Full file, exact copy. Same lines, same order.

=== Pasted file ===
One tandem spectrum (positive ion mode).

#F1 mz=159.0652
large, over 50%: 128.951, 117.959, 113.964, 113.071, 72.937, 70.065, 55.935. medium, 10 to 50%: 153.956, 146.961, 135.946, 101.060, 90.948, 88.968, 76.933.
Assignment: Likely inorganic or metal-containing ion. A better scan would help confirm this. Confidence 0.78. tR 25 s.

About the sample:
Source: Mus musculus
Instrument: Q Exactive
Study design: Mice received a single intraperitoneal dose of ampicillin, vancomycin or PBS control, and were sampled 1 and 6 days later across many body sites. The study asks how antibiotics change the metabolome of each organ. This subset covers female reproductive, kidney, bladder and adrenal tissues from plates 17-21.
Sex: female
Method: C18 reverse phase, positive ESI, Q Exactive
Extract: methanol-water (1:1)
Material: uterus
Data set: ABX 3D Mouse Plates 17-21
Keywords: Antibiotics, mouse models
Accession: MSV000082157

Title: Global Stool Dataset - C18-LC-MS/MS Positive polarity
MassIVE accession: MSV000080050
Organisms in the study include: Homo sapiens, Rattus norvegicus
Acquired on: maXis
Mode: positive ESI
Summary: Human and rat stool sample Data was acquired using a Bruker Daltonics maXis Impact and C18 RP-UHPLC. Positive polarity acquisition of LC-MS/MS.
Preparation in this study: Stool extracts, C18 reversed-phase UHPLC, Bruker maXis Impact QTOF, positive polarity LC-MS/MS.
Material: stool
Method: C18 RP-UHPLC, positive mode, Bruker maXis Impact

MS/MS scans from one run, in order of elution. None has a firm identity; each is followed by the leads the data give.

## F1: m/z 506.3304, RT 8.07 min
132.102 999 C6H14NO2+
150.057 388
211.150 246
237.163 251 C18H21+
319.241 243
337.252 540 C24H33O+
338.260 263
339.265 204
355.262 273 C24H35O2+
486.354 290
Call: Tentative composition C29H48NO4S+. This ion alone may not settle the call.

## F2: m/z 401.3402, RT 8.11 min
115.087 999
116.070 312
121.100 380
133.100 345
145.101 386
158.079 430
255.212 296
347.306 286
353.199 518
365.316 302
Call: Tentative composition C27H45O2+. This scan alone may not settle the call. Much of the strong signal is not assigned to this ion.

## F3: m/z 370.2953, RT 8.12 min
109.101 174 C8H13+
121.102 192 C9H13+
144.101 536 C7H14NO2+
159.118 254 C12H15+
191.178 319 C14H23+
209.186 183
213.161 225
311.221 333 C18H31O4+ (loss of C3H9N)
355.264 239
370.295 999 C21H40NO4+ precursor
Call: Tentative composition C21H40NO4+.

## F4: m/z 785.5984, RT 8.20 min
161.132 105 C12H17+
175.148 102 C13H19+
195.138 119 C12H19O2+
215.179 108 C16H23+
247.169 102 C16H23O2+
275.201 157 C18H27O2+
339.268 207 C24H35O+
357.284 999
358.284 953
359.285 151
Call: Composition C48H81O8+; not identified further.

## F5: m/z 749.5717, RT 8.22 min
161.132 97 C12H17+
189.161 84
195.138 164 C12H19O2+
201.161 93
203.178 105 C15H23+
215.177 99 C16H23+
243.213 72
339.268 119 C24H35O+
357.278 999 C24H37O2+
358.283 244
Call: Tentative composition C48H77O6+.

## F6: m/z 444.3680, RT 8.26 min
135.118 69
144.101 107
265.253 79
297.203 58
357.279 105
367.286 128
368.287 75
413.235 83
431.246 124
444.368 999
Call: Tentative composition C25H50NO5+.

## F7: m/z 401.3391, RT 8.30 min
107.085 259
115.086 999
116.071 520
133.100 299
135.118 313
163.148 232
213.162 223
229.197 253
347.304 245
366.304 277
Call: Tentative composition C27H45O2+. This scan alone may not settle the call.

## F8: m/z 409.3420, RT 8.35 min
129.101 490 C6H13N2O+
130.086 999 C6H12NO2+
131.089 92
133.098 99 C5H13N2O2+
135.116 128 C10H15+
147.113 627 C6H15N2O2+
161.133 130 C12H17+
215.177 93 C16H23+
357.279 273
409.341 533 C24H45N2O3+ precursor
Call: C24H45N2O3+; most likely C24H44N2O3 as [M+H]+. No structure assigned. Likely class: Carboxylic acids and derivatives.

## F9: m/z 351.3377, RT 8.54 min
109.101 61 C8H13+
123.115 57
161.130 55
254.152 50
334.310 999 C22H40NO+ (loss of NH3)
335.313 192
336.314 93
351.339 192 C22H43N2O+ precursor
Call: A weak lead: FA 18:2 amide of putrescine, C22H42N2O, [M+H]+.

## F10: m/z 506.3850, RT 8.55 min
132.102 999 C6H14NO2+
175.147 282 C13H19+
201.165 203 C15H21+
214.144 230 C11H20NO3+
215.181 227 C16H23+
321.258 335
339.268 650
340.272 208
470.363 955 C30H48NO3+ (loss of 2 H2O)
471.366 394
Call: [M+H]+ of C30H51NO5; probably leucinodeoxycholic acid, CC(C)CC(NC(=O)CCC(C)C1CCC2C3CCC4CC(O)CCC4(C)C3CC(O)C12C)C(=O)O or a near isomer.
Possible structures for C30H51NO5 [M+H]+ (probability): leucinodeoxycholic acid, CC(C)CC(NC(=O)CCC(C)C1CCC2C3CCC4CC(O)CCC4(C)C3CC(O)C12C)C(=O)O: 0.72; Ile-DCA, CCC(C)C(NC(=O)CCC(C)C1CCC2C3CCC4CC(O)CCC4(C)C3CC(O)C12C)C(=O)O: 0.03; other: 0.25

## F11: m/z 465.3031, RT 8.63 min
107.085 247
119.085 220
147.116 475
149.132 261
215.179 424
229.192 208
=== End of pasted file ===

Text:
One tandem spectrum (positive ion mode).

#F1 mz=159.0652
large, over 50%: 128.951, 117.959, 113.964, 113.071, 72.937, 70.065, 55.935. medium, 10 to 50%: 153.956, 146.961, 135.946, 101.060, 90.948, 88.968, 76.933.
Assignment: Likely inorganic or metal-containing ion. A better scan would help confirm this. Confidence 0.78. tR 25 s.

About the sample:
Source: Mus musculus
Instrument: Q Exactive
Study design: Mice received a single intraperitoneal dose of ampicillin, vancomycin or PBS control, and were sampled 1 and 6 days later across many body sites. The study asks how antibiotics change the metabolome of each organ. This subset covers female reproductive, kidney, bladder and adrenal tissues from plates 17-21.
Sex: female
Method: C18 reverse phase, positive ESI, Q Exactive
Extract: methanol-water (1:1)
Material: uterus
Data set: ABX 3D Mouse Plates 17-21
Keywords: Antibiotics, mouse models
Accession: MSV000082157

Title: Global Stool Dataset - C18-LC-MS/MS Positive polarity
MassIVE accession: MSV000080050
Organisms in the study include: Homo sapiens, Rattus norvegicus
Acquired on: maXis
Mode: positive ESI
Summary: Human and rat stool sample Data was acquired using a Bruker Daltonics maXis Impact and C18 RP-UHPLC. Positive polarity acquisition of LC-MS/MS.
Preparation in this study: Stool extracts, C18 reversed-phase UHPLC, Bruker maXis Impact QTOF, positive polarity LC-MS/MS.
Material: stool
Method: C18 RP-UHPLC, positive mode, Bruker maXis Impact

MS/MS scans from one run, in order of elution. None has a firm identity; each is followed by the leads the data give.

## F1: m/z 506.3304, RT 8.07 min
132.102 999 C6H14NO2+
150.057 388
211.150 246
237.163 251 C18H21+
319.241 243
337.252 540 C24H33O+
338.260 263
339.265 204
355.262 273 C24H35O2+
486.354 290
Call: Tentative composition C29H48NO4S+. This ion alone may not settle the call.

## F2: m/z 401.3402, RT 8.11 min
115.087 999
116.070 312
121.100 380
133.100 345
145.101 386
158.079 430
255.212 296
347.306 286
353.199 518
365.316 302
Call: Tentative composition C27H45O2+. This scan alone may not settle the call. Much of the strong signal is not assigned to this ion.

## F3: m/z 370.2953, RT 8.12 min
109.101 174 C8H13+
121.102 192 C9H13+
144.101 536 C7H14NO2+
159.118 254 C12H15+
191.178 319 C14H23+
209.186 183
213.161 225
311.221 333 C18H31O4+ (loss of C3H9N)
355.264 239
370.295 999 C21H40NO4+ precursor
Call: Tentative composition C21H40NO4+.

## F4: m/z 785.5984, RT 8.20 min
161.132 105 C12H17+
175.148 102 C13H19+
195.138 119 C12H19O2+
215.179 108 C16H23+
247.169 102 C16H23O2+
275.201 157 C18H27O2+
339.268 207 C24H35O+
357.284 999
358.284 953
359.285 151
Call: Composition C48H81O8+; not identified further.

## F5: m/z 749.5717, RT 8.22 min
161.132 97 C12H17+
189.161 84
195.138 164 C12H19O2+
201.161 93
203.178 105 C15H23+
215.177 99 C16H23+
243.213 72
339.268 119 C24H35O+
357.278 999 C24H37O2+
358.283 244
Call: Tentative composition C48H77O6+.

## F6: m/z 444.3680, RT 8.26 min
135.118 69
144.101 107
265.253 79
297.203 58
357.279 105
367.286 128
368.287 75
413.235 83
431.246 124
444.368 999
Call: Tentative composition C25H50NO5+.

## F7: m/z 401.3391, RT 8.30 min
107.085 259
115.086 999
116.071 520
133.100 299
135.118 313
163.148 232
213.162 223
229.197 253
347.304 245
366.304 277
Call: Tentative composition C27H45O2+. This scan alone may not settle the call.

## F8: m/z 409.3420, RT 8.35 min
129.101 490 C6H13N2O+
130.086 999 C6H12NO2+
131.089 92
133.098 99 C5H13N2O2+
135.116 128 C10H15+
147.113 627 C6H15N2O2+
161.133 130 C12H17+
215.177 93 C16H23+
357.279 273
409.341 533 C24H45N2O3+ precursor
Call: C24H45N2O3+; most likely C24H44N2O3 as [M+H]+. No structure assigned. Likely class: Carboxylic acids and derivatives.

## F9: m/z 351.3377, RT 8.54 min
109.101 61 C8H13+
123.115 57
161.130 55
254.152 50
334.310 999 C22H40NO+ (loss of NH3)
335.313 192
336.314 93
351.339 192 C22H43N2O+ precursor
Call: A weak lead: FA 18:2 amide of putrescine, C22H42N2O, [M+H]+.

## F10: m/z 506.3850, RT 8.55 min
132.102 999 C6H14NO2+
175.147 282 C13H19+
201.165 203 C15H21+
214.144 230 C11H20NO3+
215.181 227 C16H23+
321.258 335
339.268 650
340.272 208
470.363 955 C30H48NO3+ (loss of 2 H2O)
471.366 394
Call: [M+H]+ of C30H51NO5; probably leucinodeoxycholic acid, CC(C)CC(NC(=O)CCC(C)C1CCC2C3CCC4CC(O)CCC4(C)C3CC(O)C12C)C(=O)O or a near isomer.
Possible structures for C30H51NO5 [M+H]+ (probability): leucinodeoxycholic acid, CC(C)CC(NC(=O)CCC(C)C1CCC2C3CCC4CC(O)CCC4(C)C3CC(O)C12C)C(=O)O: 0.72; Ile-DCA, CCC(C)C(NC(=O)CCC(C)C1CCC2C3CCC4CC(O)CCC4(C)C3CC(O)C12C)C(=O)O: 0.03; other: 0.25

## F11: m/z 465.3031, RT 8.63 min
107.085 247
119.085 220
147.116 475
149.132 261
215.179 424
229.192 208